By 1973, when this film was made, nearly all the monasteries in Tibet had been closed and many destroyed. Most of the monastics had been returned to lay life and only some who had escaped over the Himalaya into India and Nepal were practising their religion in relative peace.
This film, which was made by Petere Montagnon for the the BBC in the early days of colour television, travelled to Nepal to look at the Tibetan Buddhists and their practice there, and in doing so provided an immensely valuable record for the years to come.
The film begins in Kathmandu, looking at the synchretic fusion of Hinduism and Buddhism in the temples and around the stupas; before moving on to the early days of the Kopan monastery north east of the capital, which was founded just four years before this film was made.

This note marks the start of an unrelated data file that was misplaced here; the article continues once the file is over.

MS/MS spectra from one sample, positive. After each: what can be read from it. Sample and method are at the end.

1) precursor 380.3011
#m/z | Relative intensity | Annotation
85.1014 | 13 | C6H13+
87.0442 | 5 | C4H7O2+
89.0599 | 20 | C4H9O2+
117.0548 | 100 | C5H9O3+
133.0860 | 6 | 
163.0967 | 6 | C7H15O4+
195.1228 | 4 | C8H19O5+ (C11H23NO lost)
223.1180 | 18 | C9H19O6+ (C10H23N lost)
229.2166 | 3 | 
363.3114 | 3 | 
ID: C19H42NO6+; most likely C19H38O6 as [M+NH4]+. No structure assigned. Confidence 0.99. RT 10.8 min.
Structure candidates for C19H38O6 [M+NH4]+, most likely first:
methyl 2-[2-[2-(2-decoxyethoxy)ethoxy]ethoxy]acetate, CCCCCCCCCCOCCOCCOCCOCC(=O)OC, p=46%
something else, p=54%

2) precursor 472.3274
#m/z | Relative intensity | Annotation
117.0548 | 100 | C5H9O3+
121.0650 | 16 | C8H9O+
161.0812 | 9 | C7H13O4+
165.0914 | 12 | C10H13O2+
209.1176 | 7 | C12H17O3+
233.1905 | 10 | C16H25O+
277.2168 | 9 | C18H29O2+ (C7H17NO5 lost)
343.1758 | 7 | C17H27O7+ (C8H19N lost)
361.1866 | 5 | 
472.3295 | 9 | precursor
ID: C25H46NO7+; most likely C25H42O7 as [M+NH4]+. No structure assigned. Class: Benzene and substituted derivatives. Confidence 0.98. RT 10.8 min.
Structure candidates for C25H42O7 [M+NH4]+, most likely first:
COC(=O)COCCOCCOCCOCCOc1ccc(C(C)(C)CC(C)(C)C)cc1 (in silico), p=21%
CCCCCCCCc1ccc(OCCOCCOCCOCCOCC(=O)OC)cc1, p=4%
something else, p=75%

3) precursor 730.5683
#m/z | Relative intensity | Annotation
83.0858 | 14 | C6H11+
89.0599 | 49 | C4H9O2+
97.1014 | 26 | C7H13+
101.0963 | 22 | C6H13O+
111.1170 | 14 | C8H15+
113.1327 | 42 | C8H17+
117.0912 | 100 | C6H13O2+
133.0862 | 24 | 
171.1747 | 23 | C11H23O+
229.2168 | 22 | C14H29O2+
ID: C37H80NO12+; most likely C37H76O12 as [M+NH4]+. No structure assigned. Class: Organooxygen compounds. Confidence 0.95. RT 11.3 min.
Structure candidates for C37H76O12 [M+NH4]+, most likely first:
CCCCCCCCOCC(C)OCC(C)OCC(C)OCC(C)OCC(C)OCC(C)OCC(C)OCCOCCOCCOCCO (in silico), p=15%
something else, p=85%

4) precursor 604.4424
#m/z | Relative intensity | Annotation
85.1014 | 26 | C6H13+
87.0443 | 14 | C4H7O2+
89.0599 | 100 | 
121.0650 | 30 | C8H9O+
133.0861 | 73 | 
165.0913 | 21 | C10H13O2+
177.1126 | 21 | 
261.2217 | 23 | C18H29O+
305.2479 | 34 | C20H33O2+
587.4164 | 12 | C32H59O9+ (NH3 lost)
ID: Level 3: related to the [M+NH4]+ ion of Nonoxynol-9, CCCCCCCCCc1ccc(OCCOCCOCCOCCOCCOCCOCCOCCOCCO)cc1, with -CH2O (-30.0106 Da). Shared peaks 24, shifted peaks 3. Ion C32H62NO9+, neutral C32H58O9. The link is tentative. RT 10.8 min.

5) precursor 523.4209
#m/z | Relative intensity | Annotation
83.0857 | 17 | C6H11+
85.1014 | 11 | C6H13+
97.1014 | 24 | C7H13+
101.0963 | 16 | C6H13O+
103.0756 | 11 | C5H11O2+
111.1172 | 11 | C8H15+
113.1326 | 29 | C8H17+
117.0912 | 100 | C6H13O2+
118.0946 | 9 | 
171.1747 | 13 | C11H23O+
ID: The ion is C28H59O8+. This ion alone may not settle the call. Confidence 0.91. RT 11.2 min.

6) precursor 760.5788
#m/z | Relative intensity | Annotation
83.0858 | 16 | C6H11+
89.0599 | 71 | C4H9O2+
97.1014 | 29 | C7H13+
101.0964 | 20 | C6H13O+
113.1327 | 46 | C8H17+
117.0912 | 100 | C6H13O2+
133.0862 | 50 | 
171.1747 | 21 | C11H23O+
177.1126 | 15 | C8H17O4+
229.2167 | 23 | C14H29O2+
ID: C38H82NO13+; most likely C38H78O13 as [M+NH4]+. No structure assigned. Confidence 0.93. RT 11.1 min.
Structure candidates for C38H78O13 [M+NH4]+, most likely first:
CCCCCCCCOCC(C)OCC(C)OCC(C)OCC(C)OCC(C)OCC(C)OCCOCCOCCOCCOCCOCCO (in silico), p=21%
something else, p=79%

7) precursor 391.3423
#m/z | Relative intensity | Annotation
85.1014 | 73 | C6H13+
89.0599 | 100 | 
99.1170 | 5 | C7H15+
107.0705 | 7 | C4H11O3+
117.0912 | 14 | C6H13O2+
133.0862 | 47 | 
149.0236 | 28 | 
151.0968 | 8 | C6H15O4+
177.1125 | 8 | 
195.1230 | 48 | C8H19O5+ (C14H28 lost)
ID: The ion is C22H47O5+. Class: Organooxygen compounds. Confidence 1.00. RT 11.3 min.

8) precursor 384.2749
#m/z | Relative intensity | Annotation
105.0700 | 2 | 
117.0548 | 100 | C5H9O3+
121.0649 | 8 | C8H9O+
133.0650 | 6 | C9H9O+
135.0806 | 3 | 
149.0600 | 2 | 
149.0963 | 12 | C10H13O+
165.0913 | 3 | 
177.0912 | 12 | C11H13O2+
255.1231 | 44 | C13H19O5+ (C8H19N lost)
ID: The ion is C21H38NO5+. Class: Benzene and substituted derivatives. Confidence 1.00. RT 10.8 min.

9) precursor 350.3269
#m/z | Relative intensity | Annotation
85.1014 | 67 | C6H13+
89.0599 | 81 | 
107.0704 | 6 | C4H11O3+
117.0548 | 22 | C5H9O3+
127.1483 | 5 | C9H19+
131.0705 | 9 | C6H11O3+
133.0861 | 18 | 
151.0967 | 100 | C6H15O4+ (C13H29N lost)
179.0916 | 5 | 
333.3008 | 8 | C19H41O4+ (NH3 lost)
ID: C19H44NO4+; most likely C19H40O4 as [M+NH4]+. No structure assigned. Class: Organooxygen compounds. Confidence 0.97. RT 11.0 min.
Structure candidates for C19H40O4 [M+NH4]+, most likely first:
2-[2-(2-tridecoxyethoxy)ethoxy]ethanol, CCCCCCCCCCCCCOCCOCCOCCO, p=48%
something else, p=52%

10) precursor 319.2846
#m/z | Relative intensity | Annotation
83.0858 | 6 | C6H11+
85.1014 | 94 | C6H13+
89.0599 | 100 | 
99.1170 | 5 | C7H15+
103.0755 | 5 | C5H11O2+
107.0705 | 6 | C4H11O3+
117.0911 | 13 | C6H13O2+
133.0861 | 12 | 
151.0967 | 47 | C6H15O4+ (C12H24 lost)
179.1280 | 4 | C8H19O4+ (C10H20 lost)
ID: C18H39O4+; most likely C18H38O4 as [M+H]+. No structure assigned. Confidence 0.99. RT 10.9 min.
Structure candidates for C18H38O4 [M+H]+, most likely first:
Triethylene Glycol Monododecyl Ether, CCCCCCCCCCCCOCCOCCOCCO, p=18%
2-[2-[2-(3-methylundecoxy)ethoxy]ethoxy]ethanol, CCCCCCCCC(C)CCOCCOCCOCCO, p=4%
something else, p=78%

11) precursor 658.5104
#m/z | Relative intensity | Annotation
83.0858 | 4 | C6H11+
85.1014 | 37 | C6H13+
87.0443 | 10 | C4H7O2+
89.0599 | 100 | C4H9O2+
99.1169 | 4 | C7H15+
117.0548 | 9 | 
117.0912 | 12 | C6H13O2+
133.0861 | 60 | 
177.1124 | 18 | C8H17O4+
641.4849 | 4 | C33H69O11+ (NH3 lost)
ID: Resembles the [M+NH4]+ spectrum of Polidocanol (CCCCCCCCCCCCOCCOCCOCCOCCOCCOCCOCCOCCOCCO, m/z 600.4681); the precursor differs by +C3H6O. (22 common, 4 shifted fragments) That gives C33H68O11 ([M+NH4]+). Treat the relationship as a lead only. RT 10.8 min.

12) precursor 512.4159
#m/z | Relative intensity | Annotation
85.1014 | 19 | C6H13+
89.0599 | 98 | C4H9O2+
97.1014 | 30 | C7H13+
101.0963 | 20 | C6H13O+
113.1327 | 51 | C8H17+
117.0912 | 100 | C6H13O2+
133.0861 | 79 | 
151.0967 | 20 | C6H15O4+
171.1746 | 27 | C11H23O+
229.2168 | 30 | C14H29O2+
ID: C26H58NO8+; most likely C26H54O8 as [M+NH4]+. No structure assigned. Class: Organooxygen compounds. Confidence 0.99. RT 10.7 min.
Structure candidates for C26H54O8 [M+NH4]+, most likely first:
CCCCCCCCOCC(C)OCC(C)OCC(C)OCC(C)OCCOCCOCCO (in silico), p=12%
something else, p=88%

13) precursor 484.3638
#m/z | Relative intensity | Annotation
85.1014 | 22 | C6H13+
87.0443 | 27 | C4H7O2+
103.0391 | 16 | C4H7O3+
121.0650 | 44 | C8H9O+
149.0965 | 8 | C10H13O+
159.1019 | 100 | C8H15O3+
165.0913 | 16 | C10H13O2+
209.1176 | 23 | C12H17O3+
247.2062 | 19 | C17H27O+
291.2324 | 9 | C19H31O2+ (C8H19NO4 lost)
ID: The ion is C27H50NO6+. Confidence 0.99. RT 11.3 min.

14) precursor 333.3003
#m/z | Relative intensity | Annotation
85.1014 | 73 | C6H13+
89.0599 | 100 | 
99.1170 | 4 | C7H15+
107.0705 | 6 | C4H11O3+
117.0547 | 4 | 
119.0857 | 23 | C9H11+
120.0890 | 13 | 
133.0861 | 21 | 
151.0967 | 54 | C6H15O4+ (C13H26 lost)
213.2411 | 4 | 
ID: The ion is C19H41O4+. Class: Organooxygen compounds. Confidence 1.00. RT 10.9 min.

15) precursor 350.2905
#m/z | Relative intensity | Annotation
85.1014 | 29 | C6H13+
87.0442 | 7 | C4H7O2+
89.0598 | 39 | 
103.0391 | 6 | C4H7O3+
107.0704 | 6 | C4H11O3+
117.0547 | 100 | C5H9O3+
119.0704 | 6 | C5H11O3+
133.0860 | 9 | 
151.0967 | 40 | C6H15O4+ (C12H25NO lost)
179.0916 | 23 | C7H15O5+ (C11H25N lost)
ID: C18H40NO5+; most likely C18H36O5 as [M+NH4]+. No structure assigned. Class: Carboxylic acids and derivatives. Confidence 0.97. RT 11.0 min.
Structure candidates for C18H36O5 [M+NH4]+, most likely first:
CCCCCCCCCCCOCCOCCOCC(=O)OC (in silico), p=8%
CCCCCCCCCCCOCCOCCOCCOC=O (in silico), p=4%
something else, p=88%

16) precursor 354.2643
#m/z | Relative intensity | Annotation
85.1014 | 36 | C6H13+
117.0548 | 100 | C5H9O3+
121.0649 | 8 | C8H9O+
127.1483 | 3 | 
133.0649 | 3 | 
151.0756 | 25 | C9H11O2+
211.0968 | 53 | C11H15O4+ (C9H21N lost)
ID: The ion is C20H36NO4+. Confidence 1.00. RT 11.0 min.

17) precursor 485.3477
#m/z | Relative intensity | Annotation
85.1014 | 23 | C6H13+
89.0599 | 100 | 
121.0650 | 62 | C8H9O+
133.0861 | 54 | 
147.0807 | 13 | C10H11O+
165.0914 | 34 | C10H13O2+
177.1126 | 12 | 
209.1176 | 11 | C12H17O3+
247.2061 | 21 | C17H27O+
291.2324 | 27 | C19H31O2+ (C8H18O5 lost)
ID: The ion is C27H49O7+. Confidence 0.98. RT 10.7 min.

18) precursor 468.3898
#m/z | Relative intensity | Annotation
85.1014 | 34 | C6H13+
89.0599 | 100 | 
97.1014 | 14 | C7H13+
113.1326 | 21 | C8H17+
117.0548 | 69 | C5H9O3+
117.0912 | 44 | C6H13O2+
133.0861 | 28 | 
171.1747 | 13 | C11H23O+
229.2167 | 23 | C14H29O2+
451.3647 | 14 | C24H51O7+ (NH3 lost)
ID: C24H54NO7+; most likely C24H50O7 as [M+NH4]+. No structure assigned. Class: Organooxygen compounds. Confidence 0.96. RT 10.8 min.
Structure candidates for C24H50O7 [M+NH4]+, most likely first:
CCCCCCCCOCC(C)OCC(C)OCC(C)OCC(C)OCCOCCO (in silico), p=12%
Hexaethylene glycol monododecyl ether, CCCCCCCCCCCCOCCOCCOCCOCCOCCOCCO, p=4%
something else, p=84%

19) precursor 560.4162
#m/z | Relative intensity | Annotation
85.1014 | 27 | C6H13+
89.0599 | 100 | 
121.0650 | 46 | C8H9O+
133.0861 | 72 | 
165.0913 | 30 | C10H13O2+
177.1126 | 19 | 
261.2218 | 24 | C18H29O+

We also see interviews with Anne McNeil, a Canadian nun, and several young westerners who are attending the monthly meditation retreat, and hear about their experiences. The film looks at life in the monasteries, examines its philosophy, and very sympathetically explains monastic life and the Buddhist teachings.
The film is very old, the colours are washed out, and there are lines and bubbles through the print, but nevertheless it is a valuable record of times gone by.
if this video is no longer available please leave a comment so I can update the page
(the comment is not published)